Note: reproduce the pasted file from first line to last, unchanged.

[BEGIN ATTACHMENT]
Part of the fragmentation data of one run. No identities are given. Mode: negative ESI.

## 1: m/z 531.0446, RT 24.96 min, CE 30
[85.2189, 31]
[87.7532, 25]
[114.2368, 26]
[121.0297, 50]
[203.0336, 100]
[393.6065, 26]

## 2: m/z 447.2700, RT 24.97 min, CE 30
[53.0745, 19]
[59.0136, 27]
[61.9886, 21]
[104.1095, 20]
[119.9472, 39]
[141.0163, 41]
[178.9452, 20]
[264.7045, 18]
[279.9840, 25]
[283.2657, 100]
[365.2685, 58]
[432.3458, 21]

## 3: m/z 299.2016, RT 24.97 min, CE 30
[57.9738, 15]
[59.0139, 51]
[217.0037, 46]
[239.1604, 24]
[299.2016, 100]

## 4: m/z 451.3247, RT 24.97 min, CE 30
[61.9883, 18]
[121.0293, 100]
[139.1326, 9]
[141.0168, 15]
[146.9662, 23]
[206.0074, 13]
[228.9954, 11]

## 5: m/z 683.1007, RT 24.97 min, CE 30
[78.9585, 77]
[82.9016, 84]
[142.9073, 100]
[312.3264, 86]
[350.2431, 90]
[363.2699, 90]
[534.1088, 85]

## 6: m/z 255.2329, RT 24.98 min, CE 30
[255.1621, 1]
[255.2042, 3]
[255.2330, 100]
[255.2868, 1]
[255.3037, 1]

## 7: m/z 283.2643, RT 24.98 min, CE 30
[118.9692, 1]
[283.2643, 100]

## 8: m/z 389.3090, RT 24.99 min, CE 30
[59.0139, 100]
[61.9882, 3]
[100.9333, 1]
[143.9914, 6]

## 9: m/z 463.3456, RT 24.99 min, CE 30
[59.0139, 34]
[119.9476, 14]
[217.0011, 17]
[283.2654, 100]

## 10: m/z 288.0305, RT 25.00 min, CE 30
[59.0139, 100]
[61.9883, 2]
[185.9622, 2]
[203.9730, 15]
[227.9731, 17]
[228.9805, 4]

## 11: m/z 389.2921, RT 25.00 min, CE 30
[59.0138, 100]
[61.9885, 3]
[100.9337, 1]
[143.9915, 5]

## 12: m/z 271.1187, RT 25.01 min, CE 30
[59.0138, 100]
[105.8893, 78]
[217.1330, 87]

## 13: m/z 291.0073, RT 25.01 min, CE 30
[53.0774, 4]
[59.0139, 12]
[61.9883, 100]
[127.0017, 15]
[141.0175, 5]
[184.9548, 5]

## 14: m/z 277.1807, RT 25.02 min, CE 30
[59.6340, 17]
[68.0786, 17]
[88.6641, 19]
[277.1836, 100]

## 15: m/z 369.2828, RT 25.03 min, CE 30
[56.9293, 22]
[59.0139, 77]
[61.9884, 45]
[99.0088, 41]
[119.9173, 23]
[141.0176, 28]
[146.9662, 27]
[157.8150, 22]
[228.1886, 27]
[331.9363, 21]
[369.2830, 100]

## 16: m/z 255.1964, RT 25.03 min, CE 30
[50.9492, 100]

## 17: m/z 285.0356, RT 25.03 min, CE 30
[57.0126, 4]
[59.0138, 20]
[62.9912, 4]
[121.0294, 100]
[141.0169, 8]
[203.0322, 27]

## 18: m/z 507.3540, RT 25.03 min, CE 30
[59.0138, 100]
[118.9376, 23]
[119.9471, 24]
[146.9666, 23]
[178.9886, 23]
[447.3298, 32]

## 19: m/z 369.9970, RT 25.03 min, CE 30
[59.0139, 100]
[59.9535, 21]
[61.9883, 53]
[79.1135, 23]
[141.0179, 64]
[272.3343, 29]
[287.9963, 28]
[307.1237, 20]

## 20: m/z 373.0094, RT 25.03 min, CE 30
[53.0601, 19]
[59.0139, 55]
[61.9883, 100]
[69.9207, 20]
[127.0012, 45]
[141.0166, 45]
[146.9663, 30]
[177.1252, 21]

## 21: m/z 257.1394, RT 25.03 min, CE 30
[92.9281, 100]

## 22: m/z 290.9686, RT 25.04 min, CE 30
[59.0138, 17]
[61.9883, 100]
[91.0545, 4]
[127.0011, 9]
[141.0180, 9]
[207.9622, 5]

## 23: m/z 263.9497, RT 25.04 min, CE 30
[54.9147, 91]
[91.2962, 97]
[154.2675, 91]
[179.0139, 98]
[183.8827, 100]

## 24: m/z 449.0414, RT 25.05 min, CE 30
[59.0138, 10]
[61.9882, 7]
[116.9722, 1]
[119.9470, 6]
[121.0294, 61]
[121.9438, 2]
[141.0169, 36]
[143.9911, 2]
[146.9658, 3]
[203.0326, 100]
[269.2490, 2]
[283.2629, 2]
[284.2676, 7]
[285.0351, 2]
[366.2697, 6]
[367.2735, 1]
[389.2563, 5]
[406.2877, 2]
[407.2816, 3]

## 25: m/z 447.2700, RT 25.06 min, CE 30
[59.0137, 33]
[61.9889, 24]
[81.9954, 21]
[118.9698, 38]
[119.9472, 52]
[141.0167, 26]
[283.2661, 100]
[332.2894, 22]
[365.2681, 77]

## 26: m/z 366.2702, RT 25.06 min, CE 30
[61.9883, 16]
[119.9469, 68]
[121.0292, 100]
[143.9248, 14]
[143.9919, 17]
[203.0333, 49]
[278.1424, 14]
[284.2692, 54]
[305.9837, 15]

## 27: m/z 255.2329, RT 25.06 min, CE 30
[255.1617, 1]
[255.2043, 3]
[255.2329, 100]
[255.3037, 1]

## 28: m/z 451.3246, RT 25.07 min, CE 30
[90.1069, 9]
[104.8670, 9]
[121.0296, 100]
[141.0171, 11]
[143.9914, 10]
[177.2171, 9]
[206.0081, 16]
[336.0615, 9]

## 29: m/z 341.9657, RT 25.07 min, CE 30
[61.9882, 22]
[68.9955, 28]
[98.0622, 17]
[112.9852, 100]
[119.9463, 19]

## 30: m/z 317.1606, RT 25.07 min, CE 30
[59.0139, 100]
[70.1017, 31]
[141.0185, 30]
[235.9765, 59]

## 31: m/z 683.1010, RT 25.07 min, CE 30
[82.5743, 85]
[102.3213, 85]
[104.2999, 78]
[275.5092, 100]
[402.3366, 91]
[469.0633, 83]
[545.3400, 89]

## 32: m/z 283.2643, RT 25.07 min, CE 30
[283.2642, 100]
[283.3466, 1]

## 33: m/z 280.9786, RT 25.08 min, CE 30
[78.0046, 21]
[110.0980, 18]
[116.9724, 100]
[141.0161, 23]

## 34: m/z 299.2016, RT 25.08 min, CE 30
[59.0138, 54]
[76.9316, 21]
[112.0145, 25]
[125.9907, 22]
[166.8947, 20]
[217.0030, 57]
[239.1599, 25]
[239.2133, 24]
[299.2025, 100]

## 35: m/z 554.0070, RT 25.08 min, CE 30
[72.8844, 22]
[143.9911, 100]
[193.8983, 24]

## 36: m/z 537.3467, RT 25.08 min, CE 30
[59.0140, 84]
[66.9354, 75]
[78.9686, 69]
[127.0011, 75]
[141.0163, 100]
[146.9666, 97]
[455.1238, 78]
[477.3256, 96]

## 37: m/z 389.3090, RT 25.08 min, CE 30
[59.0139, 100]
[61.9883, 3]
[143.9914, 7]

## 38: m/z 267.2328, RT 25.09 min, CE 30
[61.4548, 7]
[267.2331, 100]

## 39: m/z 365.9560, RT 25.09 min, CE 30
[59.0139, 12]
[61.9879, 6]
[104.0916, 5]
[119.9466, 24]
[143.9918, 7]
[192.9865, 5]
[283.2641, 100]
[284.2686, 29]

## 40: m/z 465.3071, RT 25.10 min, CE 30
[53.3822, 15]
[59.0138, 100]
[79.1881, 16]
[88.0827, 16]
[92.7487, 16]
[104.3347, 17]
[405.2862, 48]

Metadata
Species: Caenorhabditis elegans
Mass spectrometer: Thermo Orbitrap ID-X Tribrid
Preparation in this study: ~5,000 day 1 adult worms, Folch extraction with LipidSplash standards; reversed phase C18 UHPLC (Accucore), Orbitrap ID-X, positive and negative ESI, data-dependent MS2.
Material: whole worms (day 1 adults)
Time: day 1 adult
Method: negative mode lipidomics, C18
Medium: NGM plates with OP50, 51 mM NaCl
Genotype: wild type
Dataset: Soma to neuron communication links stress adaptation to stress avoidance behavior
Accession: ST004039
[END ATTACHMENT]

Part of the fragmentation data of one run. No identities are given. Mode: negative ESI.

## 1: m/z 531.0446, RT 24.96 min, CE 30
[85.2189, 31]
[87.7532, 25]
[114.2368, 26]
[121.0297, 50]
[203.0336, 100]
[393.6065, 26]

## 2: m/z 447.2700, RT 24.97 min, CE 30
[53.0745, 19]
[59.0136, 27]
[61.9886, 21]
[104.1095, 20]
[119.9472, 39]
[141.0163, 41]
[178.9452, 20]
[264.7045, 18]
[279.9840, 25]
[283.2657, 100]
[365.2685, 58]
[432.3458, 21]

## 3: m/z 299.2016, RT 24.97 min, CE 30
[57.9738, 15]
[59.0139, 51]
[217.0037, 46]
[239.1604, 24]
[299.2016, 100]

## 4: m/z 451.3247, RT 24.97 min, CE 30
[61.9883, 18]
[121.0293, 100]
[139.1326, 9]
[141.0168, 15]
[146.9662, 23]
[206.0074, 13]
[228.9954, 11]

## 5: m/z 683.1007, RT 24.97 min, CE 30
[78.9585, 77]
[82.9016, 84]
[142.9073, 100]
[312.3264, 86]
[350.2431, 90]
[363.2699, 90]
[534.1088, 85]

## 6: m/z 255.2329, RT 24.98 min, CE 30
[255.1621, 1]
[255.2042, 3]
[255.2330, 100]
[255.2868, 1]
[255.3037, 1]

## 7: m/z 283.2643, RT 24.98 min, CE 30
[118.9692, 1]
[283.2643, 100]

## 8: m/z 389.3090, RT 24.99 min, CE 30
[59.0139, 100]
[61.9882, 3]
[100.9333, 1]
[143.9914, 6]

## 9: m/z 463.3456, RT 24.99 min, CE 30
[59.0139, 34]
[119.9476, 14]
[217.0011, 17]
[283.2654, 100]

## 10: m/z 288.0305, RT 25.00 min, CE 30
[59.0139, 100]
[61.9883, 2]
[185.9622, 2]
[203.9730, 15]
[227.9731, 17]
[228.9805, 4]

## 11: m/z 389.2921, RT 25.00 min, CE 30
[59.0138, 100]
[61.9885, 3]
[100.9337, 1]
[143.9915, 5]

## 12: m/z 271.1187, RT 25.01 min, CE 30
[59.0138, 100]
[105.8893, 78]
[217.1330, 87]

## 13: m/z 291.0073, RT 25.01 min, CE 30
[53.0774, 4]
[59.0139, 12]
[61.9883, 100]
[127.0017, 15]
[141.0175, 5]
[184.9548, 5]

## 14: m/z 277.1807, RT 25.02 min, CE 30
[59.6340, 17]
[68.0786, 17]
[88.6641, 19]
[277.1836, 100]

## 15: m/z 369.2828, RT 25.03 min, CE 30
[56.9293, 22]
[59.0139, 77]
[61.9884, 45]
[99.0088, 41]
[119.9173, 23]
[141.0176, 28]
[146.9662, 27]
[157.8150, 22]
[228.1886, 27]
[331.9363, 21]
[369.2830, 100]

## 16: m/z 255.1964, RT 25.03 min, CE 30
[50.9492, 100]

## 17: m/z 285.0356, RT 25.03 min, CE 30
[57.0126, 4]
[59.0138, 20]
[62.9912, 4]
[121.0294, 100]
[141.0169, 8]
[203.0322, 27]

## 18: m/z 507.3540, RT 25.03 min, CE 30
[59.0138, 100]
[118.9376, 23]
[119.9471, 24]
[146.9666, 23]
[178.9886, 23]
[447.3298, 32]

## 19: m/z 369.9970, RT 25.03 min, CE 30
[59.0139, 100]
[59.9535, 21]
[61.9883, 53]
[79.1135, 23]
[141.0179, 64]
[272.3343, 29]
[287.9963, 28]
[307.1237, 20]

## 20: m/z 373.0094, RT 25.03 min, CE 30
[53.0601, 19]
[59.0139, 55]
[61.9883, 100]
[69.9207, 20]
[127.0012, 45]
[141.0166, 45]
[146.9663, 30]
[177.1252, 21]

## 21: m/z 257.1394, RT 25.03 min, CE 30
[92.9281, 100]

## 22: m/z 290.9686, RT 25.04 min, CE 30
[59.0138, 17]
[61.9883, 100]
[91.0545, 4]
[127.0011, 9]
[141.0180, 9]
[207.9622, 5]

## 23: m/z 263.9497, RT 25.04 min, CE 30
[54.9147, 91]
[91.2962, 97]
[154.2675, 91]
[179.0139, 98]
[183.8827, 100]

## 24: m/z 449.0414, RT 25.05 min, CE 30
[59.0138, 10]
[61.9882, 7]
[116.9722, 1]
[119.9470, 6]
[121.0294, 61]
[121.9438, 2]
[141.0169, 36]
[143.9911, 2]
[146.9658, 3]
[203.0326, 100]
[269.2490, 2]
[283.2629, 2]
[284.2676, 7]
[285.0351, 2]
[366.2697, 6]
[367.2735, 1]
[389.2563, 5]
[406.2877, 2]
[407.2816, 3]

## 25: m/z 447.2700, RT 25.06 min, CE 30
[59.0137, 33]
[61.9889, 24]
[81.9954, 21]
[118.9698, 38]
[119.9472, 52]
[141.0167, 26]
[283.2661, 100]
[332.2894, 22]
[365.2681, 77]

## 26: m/z 366.2702, RT 25.06 min, CE 30
[61.9883, 16]
[119.9469, 68]
[121.0292, 100]
[143.9248, 14]
[143.9919, 17]
[203.0333, 49]
[278.1424, 14]
[284.2692, 54]
[305.9837, 15]

## 27: m/z 255.2329, RT 25.06 min, CE 30
[255.1617, 1]
[255.2043, 3]
[255.2329, 100]
[255.3037, 1]

## 28: m/z 451.3246, RT 25.07 min, CE 30
[90.1069, 9]
[104.8670, 9]
[121.0296, 100]
[141.0171, 11]
[143.9914, 10]
[177.2171, 9]
[206.0081, 16]
[336.0615, 9]

## 29: m/z 341.9657, RT 25.07 min, CE 30
[61.9882, 22]
[68.9955, 28]
[98.0622, 17]
[112.9852, 100]
[119.9463, 19]

## 30: m/z 317.1606, RT 25.07 min, CE 30
[59.0139, 100]
[70.1017, 31]
[141.0185, 30]
[235.9765, 59]

## 31: m/z 683.1010, RT 25.07 min, CE 30
[82.5743, 85]
[102.3213, 85]
[104.2999, 78]
[275.5092, 100]
[402.3366, 91]
[469.0633, 83]
[545.3400, 89]

## 32: m/z 283.2643, RT 25.07 min, CE 30
[283.2642, 100]
[283.3466, 1]

## 33: m/z 280.9786, RT 25.08 min, CE 30
[78.0046, 21]
[110.0980, 18]
[116.9724, 100]
[141.0161, 23]

## 34: m/z 299.2016, RT 25.08 min, CE 30
[59.0138, 54]
[76.9316, 21]
[112.0145, 25]
[125.9907, 22]
[166.8947, 20]
[217.0030, 57]
[239.1599, 25]
[239.2133, 24]
[299.2025, 100]

## 35: m/z 554.0070, RT 25.08 min, CE 30
[72.8844, 22]
[143.9911, 100]
[193.8983, 24]

## 36: m/z 537.3467, RT 25.08 min, CE 30
[59.0140, 84]
[66.9354, 75]
[78.9686, 69]
[127.0011, 75]
[141.0163, 100]
[146.9666, 97]
[455.1238, 78]
[477.3256, 96]

## 37: m/z 389.3090, RT 25.08 min, CE 30
[59.0139, 100]
[61.9883, 3]
[143.9914, 7]

## 38: m/z 267.2328, RT 25.09 min, CE 30
[61.4548, 7]
[267.2331, 100]

## 39: m/z 365.9560, RT 25.09 min, CE 30
[59.0139, 12]
[61.9879, 6]
[104.0916, 5]
[119.9466, 24]
[143.9918, 7]
[192.9865, 5]
[283.2641, 100]
[284.2686, 29]

## 40: m/z 465.3071, RT 25.10 min, CE 30
[53.3822, 15]
[59.0138, 100]
[79.1881, 16]
[88.0827, 16]
[92.7487, 16]
[104.3347, 17]
[405.2862, 48]

Metadata
Species: Caenorhabditis elegans
Mass spectrometer: Thermo Orbitrap ID-X Tribrid
Preparation in this study: ~5,000 day 1 adult worms, Folch extraction with LipidSplash standards; reversed phase C18 UHPLC (Accucore), Orbitrap ID-X, positive and negative ESI, data-dependent MS2.
Material: whole worms (day 1 adults)
Time: day 1 adult
Method: negative mode lipidomics, C18
Medium: NGM plates with OP50, 51 mM NaCl
Genotype: wild type
Dataset: Soma to neuron communication links stress adaptation to stress avoidance behavior
Accession: ST004039